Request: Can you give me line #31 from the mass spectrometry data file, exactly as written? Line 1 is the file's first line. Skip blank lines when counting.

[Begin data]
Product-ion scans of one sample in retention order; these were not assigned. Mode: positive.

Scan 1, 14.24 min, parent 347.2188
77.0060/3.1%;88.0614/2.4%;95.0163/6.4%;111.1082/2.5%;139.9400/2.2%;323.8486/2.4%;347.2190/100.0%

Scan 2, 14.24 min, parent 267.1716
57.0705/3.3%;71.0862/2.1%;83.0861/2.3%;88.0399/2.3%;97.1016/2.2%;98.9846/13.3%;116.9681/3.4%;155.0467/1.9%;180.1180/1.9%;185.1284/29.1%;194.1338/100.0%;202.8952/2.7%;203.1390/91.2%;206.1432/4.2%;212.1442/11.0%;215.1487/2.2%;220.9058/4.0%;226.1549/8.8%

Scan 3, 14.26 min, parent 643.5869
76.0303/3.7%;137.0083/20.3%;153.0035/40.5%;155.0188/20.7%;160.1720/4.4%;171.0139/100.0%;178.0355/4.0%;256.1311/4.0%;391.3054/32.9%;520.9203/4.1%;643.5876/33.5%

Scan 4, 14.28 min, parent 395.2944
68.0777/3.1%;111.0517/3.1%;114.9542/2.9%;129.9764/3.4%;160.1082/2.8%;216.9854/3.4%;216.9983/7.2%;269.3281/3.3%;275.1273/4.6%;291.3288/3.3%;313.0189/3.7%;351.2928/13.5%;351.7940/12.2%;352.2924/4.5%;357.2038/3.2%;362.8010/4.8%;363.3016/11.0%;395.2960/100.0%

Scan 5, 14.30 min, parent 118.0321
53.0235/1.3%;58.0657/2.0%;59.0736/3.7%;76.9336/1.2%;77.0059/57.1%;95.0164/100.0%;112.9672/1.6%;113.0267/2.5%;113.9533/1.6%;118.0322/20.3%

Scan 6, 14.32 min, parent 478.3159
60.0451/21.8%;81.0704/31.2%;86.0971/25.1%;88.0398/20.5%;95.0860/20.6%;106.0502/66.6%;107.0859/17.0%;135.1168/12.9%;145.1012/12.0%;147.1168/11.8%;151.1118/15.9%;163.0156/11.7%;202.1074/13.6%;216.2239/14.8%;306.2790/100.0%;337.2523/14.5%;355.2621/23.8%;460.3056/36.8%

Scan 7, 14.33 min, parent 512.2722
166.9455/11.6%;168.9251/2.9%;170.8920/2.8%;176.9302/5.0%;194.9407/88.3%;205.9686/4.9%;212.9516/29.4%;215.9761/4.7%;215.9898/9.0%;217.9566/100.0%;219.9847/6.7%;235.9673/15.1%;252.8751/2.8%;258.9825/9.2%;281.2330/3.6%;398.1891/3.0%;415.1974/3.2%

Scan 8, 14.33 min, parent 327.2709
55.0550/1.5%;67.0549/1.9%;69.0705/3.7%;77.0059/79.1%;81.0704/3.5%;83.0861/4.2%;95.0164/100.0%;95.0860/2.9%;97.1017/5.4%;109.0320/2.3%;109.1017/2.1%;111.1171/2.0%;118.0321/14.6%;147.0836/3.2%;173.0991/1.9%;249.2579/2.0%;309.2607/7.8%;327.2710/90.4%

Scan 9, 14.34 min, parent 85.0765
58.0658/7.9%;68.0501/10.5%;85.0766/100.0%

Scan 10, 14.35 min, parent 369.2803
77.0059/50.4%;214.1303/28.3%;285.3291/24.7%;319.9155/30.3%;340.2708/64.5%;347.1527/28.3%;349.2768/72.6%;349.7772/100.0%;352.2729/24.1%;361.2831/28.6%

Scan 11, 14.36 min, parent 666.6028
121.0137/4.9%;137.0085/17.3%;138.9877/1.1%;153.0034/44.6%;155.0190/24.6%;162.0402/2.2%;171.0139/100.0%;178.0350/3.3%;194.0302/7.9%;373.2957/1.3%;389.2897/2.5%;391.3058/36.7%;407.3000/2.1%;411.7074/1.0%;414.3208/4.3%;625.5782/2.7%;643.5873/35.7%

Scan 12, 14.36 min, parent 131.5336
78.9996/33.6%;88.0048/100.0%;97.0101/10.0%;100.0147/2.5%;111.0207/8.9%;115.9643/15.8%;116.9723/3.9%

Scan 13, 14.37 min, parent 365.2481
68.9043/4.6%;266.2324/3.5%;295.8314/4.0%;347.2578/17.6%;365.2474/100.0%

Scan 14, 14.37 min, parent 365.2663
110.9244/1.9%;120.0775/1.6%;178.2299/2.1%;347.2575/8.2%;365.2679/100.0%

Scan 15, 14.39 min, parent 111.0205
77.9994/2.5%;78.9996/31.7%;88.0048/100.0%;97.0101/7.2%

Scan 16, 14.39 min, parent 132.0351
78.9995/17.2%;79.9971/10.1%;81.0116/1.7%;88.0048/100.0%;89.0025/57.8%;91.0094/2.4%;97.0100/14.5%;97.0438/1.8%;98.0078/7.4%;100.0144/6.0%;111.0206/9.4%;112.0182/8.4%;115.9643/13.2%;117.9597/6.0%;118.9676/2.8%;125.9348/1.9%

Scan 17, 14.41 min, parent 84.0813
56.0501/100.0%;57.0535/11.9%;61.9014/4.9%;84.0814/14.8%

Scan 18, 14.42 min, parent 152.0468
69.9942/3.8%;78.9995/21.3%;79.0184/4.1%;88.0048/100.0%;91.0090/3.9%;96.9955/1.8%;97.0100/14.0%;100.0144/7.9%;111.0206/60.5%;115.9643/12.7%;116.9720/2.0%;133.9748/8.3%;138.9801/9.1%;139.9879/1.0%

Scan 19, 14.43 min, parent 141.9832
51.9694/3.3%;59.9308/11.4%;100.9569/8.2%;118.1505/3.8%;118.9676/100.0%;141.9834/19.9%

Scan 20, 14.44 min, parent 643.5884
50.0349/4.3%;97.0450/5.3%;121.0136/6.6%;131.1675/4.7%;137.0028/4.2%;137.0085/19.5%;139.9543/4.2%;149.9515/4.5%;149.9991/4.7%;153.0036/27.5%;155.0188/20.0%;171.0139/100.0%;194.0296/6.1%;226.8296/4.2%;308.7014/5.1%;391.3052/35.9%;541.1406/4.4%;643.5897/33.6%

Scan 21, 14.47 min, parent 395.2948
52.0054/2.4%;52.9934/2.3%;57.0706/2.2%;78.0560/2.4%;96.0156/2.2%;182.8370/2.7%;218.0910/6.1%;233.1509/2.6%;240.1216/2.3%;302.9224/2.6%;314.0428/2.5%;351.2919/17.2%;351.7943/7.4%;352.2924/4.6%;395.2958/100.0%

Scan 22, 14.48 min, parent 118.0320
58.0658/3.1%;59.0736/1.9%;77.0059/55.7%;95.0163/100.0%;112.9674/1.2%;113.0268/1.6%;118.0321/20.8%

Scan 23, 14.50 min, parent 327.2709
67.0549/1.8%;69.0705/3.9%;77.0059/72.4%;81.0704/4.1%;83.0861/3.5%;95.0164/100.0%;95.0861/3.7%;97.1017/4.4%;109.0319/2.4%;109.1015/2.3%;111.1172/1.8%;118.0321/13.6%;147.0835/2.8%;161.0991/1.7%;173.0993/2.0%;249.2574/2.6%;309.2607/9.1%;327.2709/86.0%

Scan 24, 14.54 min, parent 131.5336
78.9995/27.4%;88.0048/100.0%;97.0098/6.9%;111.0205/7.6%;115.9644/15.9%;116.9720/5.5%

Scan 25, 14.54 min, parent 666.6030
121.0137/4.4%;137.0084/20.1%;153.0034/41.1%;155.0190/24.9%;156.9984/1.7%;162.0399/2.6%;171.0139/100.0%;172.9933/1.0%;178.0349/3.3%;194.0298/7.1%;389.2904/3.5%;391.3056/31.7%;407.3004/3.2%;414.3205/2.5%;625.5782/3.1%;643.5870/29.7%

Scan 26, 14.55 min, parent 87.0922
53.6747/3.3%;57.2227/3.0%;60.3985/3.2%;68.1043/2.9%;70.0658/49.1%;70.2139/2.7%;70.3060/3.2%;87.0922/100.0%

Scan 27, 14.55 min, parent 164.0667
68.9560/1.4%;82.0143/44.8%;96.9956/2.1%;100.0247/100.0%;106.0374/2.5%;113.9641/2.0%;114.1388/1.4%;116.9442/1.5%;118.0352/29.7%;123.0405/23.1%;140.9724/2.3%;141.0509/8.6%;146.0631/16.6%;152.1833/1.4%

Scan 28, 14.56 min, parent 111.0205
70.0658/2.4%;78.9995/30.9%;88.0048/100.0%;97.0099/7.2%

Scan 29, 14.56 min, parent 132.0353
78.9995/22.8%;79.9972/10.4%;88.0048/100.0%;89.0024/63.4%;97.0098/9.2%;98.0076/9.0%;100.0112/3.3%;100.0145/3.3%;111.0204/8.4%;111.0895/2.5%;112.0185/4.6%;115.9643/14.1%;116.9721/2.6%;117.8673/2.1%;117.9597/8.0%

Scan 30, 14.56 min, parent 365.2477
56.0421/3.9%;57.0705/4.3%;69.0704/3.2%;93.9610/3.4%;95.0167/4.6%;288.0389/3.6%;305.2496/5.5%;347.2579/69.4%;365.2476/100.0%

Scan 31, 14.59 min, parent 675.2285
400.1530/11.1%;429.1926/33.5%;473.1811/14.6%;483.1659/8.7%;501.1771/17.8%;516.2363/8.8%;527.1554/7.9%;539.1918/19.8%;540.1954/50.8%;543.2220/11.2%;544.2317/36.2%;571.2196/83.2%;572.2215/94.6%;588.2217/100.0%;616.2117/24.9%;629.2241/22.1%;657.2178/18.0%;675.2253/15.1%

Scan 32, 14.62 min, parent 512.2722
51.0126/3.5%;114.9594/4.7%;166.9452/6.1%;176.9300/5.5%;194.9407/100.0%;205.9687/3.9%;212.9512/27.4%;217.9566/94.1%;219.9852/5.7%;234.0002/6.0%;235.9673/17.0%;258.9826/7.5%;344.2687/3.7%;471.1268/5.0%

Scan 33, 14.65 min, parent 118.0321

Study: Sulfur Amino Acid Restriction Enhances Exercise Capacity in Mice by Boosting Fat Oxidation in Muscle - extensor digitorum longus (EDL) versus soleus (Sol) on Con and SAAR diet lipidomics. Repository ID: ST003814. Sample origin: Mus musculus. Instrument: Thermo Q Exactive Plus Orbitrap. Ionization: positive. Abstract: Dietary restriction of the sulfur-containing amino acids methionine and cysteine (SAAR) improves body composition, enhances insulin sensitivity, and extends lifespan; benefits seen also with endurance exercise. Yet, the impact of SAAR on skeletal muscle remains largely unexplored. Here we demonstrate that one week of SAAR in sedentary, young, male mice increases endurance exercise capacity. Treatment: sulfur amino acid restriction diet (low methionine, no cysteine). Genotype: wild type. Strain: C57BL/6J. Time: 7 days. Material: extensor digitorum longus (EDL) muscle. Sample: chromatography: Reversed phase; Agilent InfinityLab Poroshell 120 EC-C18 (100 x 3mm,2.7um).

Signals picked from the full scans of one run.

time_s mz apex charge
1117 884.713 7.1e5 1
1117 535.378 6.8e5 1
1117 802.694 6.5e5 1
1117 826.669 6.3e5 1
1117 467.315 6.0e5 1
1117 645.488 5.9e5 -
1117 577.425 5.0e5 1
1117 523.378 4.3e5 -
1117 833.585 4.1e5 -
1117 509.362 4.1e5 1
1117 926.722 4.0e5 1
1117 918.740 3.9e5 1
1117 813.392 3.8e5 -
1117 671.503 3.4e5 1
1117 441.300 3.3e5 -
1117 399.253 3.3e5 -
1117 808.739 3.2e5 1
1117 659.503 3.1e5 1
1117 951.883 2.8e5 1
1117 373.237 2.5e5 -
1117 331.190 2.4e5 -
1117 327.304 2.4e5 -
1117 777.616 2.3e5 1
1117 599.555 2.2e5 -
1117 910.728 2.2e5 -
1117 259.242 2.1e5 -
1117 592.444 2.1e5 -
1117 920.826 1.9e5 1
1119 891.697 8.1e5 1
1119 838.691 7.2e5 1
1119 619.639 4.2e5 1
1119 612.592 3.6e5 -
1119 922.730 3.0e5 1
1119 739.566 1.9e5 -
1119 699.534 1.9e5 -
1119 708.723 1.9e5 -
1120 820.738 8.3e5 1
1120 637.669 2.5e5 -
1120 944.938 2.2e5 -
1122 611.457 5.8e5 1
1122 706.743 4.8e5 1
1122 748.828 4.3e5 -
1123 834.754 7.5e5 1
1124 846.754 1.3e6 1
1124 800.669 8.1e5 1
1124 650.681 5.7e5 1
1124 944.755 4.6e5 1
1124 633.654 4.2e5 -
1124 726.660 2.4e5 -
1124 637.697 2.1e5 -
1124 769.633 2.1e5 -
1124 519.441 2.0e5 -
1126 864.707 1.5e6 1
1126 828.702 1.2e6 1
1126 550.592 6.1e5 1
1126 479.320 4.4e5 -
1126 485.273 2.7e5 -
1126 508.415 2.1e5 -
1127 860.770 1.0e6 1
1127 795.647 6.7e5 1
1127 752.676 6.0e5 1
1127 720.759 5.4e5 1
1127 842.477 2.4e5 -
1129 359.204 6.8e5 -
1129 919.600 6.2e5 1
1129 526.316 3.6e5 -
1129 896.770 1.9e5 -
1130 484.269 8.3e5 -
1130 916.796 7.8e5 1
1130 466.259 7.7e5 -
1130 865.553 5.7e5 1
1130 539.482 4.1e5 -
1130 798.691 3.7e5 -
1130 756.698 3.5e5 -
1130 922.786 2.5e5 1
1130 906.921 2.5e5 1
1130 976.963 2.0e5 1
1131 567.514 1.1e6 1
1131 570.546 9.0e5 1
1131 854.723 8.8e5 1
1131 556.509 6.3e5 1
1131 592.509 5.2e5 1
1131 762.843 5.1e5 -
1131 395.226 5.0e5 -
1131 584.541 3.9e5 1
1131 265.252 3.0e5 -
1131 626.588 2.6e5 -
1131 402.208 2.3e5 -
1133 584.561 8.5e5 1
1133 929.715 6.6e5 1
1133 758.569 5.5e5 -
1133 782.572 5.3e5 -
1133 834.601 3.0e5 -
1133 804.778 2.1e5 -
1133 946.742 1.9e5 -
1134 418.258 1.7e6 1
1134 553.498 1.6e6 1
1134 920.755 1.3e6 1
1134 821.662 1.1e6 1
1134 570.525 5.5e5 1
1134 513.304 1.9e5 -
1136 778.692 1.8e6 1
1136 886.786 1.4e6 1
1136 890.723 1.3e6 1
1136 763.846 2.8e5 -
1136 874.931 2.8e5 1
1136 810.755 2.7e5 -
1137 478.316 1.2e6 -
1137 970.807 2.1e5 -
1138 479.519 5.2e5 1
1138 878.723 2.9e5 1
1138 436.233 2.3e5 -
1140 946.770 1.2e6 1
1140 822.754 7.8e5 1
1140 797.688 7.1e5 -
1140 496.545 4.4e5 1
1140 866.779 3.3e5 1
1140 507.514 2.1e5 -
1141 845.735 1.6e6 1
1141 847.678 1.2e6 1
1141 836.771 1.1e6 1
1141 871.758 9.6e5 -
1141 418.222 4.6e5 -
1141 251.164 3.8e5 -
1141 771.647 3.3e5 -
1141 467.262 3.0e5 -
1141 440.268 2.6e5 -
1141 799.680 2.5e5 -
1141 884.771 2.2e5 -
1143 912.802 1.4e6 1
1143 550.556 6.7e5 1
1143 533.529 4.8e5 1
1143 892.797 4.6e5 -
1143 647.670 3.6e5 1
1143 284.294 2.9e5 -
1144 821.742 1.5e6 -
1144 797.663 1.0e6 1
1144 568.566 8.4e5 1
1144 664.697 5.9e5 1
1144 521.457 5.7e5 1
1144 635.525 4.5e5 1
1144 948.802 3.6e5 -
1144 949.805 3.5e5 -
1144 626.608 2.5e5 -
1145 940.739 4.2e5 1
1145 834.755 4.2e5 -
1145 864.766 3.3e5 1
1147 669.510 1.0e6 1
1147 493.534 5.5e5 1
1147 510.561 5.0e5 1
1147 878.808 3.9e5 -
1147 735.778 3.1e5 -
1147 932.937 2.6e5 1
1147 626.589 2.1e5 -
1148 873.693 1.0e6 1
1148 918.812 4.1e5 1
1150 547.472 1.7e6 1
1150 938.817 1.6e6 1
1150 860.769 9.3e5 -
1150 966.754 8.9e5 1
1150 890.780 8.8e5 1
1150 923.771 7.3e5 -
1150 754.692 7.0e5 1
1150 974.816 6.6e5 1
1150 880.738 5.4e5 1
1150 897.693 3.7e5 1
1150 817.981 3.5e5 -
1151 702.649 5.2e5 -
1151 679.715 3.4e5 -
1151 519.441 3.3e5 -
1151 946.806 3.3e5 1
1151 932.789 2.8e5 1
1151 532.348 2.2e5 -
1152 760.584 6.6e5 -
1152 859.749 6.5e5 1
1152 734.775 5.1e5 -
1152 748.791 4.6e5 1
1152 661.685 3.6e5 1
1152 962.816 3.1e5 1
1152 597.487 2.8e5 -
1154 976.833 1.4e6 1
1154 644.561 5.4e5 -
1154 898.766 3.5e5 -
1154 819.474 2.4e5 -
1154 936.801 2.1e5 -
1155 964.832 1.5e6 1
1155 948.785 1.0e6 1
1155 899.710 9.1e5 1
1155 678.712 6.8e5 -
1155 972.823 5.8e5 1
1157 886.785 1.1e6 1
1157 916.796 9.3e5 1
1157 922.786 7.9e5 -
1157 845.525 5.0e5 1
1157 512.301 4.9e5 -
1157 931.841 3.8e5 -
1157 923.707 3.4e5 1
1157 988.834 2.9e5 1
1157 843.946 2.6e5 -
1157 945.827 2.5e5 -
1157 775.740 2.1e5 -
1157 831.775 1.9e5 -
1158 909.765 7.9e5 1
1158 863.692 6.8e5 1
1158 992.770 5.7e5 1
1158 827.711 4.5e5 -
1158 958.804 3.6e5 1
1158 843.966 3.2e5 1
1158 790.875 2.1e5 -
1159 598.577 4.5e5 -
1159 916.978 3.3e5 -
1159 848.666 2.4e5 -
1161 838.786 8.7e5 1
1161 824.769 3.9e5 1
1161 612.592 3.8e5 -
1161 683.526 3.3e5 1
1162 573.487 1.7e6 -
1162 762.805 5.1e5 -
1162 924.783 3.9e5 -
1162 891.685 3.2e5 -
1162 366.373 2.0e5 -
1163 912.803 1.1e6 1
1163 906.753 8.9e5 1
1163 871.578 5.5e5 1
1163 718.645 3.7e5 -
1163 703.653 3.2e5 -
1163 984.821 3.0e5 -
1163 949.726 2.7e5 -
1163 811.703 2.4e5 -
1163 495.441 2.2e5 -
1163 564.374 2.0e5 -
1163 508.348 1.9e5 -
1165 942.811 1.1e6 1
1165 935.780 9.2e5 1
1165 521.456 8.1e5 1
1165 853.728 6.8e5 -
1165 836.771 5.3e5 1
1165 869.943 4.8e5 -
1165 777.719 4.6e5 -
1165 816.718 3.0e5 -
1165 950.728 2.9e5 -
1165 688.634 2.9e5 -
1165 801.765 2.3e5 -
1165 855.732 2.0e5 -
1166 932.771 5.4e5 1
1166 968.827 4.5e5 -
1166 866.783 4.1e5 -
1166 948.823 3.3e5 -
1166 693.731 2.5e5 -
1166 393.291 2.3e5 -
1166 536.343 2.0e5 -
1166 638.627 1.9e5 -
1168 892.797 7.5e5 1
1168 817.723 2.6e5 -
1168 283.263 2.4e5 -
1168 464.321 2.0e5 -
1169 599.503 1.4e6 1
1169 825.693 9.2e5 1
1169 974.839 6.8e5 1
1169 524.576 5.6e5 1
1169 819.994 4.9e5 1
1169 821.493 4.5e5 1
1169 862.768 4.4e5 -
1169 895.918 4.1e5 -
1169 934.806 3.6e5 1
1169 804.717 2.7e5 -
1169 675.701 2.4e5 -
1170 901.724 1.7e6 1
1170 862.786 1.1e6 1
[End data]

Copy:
77.9994/2.5%;78.9996/31.7%;88.0048/100.0%;97.0101/7.2%